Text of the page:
“Barrister” Sultan Mehmood Chaudhry, former prime minister of PoK 'Azad Jammu and Kashmir' in Pak lingo) and local organiser of the march, told his supporters that the Indian government was 'afraid' and making efforts to have it cancelled, but it had been 'snubbed' by the British government. He said the march, which would start at Trafalgar Square and end at 10, Downing Street—a distance of barely a kilometre—was intended to 'remind the international community of its decades old pledge to hold a plebiscite in the state of Jammu and Kashmir, now a nuclear flashpoint in South Asia'.

"Kashmiris must be allowed to decide their own fate. I have held meetings not only with Kashmiri community leaders in the United Kingdom, but also with British Members of Parliament who have assured me of their support for securing fundamental rights for Kashmiri people," he claimed.

Shabir Choudhry of the pro-independence Jammu Kashmir National Independent Alliance (JKNIA), which claims to represent Kashmiri nationalist parties in Britain, said that thanks to the Indian “over-reaction” the march had acquired more importance than it deserved.

"India has harmed its own cause. It has given the impression that it is disturbed and this will embolden Pakistan," he said adding that the Indian response was being interpreted as a sign of weakness.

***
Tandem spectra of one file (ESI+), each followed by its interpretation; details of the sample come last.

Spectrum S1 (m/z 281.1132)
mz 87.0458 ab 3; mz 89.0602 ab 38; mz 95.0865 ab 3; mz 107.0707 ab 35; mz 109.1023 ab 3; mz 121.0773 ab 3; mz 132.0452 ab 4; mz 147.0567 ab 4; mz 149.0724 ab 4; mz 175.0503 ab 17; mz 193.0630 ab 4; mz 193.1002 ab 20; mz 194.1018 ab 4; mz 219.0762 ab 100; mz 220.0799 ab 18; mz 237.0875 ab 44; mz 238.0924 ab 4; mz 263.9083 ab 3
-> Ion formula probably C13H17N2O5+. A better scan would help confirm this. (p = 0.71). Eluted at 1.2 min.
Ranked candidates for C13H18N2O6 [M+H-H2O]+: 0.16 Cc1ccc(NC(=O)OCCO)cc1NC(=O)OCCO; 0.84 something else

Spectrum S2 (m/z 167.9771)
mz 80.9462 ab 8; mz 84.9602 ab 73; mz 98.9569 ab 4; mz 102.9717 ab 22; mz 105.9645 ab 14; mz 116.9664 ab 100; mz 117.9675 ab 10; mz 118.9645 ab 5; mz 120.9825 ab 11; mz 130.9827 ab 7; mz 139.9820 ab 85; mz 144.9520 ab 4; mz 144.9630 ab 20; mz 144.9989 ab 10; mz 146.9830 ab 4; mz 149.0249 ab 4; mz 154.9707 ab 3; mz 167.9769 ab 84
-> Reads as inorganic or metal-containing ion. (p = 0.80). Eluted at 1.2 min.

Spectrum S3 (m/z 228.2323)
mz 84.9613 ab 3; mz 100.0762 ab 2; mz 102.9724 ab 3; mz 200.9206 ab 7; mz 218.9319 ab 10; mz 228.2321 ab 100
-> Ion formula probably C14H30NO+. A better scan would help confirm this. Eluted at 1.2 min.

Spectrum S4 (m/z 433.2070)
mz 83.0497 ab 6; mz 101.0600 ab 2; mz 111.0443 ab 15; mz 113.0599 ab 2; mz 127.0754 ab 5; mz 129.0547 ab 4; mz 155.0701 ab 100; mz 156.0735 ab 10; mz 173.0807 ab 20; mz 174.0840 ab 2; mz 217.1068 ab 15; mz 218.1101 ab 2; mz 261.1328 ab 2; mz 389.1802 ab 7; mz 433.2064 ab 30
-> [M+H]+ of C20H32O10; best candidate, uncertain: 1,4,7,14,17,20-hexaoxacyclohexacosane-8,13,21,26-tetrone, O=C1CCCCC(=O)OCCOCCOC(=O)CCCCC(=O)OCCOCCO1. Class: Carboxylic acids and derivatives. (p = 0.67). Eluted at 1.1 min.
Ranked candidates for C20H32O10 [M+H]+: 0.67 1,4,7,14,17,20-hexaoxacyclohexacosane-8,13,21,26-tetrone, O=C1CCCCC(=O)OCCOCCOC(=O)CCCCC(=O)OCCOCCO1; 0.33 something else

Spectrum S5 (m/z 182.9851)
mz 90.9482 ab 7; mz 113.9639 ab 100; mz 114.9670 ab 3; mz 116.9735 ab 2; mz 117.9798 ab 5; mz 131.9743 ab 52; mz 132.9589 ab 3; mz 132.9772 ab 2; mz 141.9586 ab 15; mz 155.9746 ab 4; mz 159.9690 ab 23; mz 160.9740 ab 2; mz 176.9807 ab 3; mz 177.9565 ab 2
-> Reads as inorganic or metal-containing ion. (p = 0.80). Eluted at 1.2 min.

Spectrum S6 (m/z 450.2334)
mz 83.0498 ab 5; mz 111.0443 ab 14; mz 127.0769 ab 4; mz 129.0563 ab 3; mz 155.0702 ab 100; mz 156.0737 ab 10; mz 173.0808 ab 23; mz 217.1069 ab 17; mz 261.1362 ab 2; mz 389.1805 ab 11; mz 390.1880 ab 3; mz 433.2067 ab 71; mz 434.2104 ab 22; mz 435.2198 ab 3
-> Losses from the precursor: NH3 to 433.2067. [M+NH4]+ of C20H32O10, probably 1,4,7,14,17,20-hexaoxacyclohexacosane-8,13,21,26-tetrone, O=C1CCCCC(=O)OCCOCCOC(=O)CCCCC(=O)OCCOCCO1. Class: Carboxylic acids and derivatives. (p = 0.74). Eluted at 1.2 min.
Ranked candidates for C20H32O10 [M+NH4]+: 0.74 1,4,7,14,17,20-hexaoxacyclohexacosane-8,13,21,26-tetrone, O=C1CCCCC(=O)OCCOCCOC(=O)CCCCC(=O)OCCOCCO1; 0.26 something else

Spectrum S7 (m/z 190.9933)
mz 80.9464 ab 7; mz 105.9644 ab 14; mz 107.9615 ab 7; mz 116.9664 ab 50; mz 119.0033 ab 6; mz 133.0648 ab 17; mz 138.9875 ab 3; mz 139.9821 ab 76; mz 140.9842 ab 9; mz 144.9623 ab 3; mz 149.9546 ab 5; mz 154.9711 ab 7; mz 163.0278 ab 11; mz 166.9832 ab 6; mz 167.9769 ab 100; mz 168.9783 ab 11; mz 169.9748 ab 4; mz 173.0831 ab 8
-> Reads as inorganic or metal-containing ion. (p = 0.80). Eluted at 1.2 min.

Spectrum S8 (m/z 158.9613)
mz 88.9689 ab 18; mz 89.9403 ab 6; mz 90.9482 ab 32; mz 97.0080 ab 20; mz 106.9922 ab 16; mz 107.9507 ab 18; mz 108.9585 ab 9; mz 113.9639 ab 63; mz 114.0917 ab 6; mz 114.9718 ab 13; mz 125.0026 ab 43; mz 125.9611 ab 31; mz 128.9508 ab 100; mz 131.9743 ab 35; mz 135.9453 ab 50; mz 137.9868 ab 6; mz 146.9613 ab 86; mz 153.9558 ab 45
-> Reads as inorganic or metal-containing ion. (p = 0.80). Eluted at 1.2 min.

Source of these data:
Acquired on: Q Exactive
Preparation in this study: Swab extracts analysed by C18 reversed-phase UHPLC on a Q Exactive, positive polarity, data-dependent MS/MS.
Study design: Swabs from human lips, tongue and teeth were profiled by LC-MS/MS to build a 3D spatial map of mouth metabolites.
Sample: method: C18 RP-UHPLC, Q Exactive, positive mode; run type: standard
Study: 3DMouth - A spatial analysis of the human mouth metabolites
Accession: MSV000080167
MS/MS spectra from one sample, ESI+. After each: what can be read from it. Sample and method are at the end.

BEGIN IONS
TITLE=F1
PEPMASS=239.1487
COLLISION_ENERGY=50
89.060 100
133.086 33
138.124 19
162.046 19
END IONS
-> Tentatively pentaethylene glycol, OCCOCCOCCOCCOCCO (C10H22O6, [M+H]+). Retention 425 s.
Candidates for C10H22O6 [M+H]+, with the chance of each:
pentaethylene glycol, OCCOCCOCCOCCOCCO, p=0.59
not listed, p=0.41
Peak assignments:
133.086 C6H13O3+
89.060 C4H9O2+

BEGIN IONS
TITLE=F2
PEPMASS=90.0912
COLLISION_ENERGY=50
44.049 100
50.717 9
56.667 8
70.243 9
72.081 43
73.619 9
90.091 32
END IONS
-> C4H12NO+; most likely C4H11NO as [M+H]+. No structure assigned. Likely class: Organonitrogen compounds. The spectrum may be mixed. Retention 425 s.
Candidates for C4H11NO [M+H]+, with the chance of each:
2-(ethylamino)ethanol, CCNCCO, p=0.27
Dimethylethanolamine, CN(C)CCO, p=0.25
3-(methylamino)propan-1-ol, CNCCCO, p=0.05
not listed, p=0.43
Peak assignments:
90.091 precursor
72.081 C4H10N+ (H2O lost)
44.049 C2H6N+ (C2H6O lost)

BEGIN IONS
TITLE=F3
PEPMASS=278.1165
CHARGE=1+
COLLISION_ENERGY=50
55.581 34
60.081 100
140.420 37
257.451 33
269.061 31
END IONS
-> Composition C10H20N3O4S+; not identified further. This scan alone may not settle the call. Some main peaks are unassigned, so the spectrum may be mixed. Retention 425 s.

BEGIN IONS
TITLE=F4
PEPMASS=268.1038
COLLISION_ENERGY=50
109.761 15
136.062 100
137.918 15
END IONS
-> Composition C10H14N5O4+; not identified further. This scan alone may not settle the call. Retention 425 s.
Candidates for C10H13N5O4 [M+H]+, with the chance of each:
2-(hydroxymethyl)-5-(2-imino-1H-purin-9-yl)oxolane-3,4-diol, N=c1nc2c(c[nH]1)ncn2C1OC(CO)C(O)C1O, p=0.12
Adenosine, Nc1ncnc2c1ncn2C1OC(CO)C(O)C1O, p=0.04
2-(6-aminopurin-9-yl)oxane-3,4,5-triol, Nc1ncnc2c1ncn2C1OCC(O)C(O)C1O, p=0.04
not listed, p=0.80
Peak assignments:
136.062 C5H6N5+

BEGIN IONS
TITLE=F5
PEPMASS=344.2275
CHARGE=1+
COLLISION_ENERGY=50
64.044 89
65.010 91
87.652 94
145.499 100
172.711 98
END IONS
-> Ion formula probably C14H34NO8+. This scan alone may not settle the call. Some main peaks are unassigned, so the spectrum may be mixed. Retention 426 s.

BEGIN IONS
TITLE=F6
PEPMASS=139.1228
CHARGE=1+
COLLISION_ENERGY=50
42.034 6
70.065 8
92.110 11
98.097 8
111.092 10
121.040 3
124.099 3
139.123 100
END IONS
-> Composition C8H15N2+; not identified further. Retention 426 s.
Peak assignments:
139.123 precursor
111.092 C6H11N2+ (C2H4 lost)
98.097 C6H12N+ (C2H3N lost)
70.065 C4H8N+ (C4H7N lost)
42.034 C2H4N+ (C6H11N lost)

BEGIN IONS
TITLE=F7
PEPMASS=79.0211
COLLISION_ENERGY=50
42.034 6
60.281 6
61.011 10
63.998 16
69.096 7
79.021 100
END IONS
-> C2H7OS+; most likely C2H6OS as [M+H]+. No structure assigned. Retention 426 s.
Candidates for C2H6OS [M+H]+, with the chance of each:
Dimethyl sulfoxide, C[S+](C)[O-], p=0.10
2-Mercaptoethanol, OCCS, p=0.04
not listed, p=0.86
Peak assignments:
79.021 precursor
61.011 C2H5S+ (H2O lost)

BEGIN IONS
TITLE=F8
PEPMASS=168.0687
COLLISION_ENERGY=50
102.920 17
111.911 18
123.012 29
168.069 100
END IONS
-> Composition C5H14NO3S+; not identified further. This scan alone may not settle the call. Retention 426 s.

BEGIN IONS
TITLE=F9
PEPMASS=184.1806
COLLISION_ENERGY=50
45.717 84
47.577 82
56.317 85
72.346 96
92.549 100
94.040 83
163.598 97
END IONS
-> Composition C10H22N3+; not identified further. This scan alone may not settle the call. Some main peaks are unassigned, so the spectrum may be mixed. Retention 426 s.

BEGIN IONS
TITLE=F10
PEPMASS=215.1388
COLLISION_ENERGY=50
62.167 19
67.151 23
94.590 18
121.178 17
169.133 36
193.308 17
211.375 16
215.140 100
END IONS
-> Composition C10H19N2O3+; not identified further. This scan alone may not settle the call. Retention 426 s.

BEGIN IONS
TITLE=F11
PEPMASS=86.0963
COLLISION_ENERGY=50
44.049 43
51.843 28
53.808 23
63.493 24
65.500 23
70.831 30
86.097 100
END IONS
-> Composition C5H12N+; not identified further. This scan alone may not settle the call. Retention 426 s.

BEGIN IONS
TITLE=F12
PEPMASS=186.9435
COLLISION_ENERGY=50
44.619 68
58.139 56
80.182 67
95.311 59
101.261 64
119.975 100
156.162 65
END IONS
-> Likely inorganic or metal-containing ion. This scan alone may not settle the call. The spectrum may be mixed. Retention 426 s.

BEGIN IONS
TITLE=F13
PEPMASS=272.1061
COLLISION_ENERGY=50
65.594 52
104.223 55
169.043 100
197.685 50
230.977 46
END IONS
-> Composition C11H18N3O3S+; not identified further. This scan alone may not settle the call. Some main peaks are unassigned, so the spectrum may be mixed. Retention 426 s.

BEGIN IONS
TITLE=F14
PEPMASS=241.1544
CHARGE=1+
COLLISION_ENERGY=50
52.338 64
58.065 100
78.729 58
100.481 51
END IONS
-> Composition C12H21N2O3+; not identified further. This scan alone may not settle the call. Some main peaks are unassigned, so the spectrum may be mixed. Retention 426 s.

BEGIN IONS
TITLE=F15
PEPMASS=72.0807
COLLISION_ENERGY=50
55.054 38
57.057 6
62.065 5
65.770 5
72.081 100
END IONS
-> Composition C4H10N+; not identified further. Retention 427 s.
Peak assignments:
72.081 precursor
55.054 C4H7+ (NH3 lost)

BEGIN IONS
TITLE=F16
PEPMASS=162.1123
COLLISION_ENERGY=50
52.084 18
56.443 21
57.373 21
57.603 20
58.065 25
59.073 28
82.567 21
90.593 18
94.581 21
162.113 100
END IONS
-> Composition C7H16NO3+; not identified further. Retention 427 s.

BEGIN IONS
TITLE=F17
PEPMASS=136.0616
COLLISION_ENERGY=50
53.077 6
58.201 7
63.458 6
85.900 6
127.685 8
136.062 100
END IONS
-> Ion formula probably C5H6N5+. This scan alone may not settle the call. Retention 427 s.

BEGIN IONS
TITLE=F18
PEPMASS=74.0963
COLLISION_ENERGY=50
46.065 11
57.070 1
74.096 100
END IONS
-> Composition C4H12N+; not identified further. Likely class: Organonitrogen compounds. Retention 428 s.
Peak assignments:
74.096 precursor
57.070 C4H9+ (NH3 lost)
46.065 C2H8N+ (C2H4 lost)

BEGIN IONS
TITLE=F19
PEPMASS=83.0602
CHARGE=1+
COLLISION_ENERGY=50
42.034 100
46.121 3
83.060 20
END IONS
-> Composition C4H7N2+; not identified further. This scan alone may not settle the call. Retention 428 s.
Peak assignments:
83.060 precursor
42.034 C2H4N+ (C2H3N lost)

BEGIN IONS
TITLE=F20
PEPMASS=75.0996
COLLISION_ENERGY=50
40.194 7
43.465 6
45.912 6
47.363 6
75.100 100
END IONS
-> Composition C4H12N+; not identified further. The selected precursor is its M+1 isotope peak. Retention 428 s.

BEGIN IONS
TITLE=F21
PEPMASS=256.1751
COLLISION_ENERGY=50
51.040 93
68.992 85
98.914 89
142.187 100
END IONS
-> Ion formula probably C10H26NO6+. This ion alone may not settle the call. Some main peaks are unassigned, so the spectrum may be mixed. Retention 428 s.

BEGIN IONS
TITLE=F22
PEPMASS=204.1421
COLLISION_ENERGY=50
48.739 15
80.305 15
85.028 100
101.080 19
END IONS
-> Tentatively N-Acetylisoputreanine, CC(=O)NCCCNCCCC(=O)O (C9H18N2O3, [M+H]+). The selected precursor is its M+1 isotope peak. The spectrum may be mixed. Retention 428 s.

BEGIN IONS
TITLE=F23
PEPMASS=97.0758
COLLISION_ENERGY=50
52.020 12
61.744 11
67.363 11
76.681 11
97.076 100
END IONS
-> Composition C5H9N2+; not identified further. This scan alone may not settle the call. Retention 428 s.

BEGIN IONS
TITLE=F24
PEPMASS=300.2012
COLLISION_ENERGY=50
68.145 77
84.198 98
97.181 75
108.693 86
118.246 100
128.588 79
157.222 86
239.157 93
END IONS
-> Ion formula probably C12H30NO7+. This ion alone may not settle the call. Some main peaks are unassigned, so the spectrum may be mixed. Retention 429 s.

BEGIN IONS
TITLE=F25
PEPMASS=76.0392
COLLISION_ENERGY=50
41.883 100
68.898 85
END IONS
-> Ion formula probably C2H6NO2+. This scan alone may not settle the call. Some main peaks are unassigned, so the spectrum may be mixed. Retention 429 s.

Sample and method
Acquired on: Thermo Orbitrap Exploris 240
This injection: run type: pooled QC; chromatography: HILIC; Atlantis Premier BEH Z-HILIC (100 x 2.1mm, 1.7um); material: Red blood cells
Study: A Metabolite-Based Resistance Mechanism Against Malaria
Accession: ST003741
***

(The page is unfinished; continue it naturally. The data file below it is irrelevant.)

It might be billed as a 'historic million march' to evoke memories of the 2003 million-strong Stop the War march against Iraq invasion, but in fact it is said to be struggling to attract marchers. People are being reportedly offered complimentary meals and a free ride to London to take part in it.

According to critics it is rather a dodgy project and its UK organisers are simply 'proxies' for their 'puppet masters' back in Pakistan-- the ISI and the army who want to send out a message to the Modi government that they are not going to let go of the Kashmir issue. They see the march as the start of a new phase of Pakistan's campaign to put pressure on India.

Britain's Pakistani-Kashmiri is deeply divided. The march has been called by pro-government elements and is being opposed by those-- such as JKNIA-- campaigning for independence from both India and Pakistan.

Choudhry, who broke away from JKLF to form JKNIA, told Firstpost that the march was "against the national interest of the people of Jammu and Kashmir State, and against their struggle to unite the divided homeland". It was being sponsored by 'pro-establishment elements' who wanted to keep “the Kashmir pot boiling".

"Those (Pakistan) who occupy us first started a proxy war and proxy politics, in which ordinary people of Jammu and Kashmir suffered; and now proxy protests are being encouraged to score points against each other. In my opinion it will send a wrong message because the Million March is designed to focus attention on the parts of Jammu and Kashmir occupied by India while ignoring Pakistani occupation. We want to tell both governments to resolve the Kashmir dispute peacefully. Violence, terrorism and use of gun is not way forward," he said.
His group plans to hold protests outside both Indian and Pakistani missions in London.

Meanwhile, a joke going round is that the march derives its name not from the number of people it is expected to attract, but from the fact that one million pounds have been allocated for it!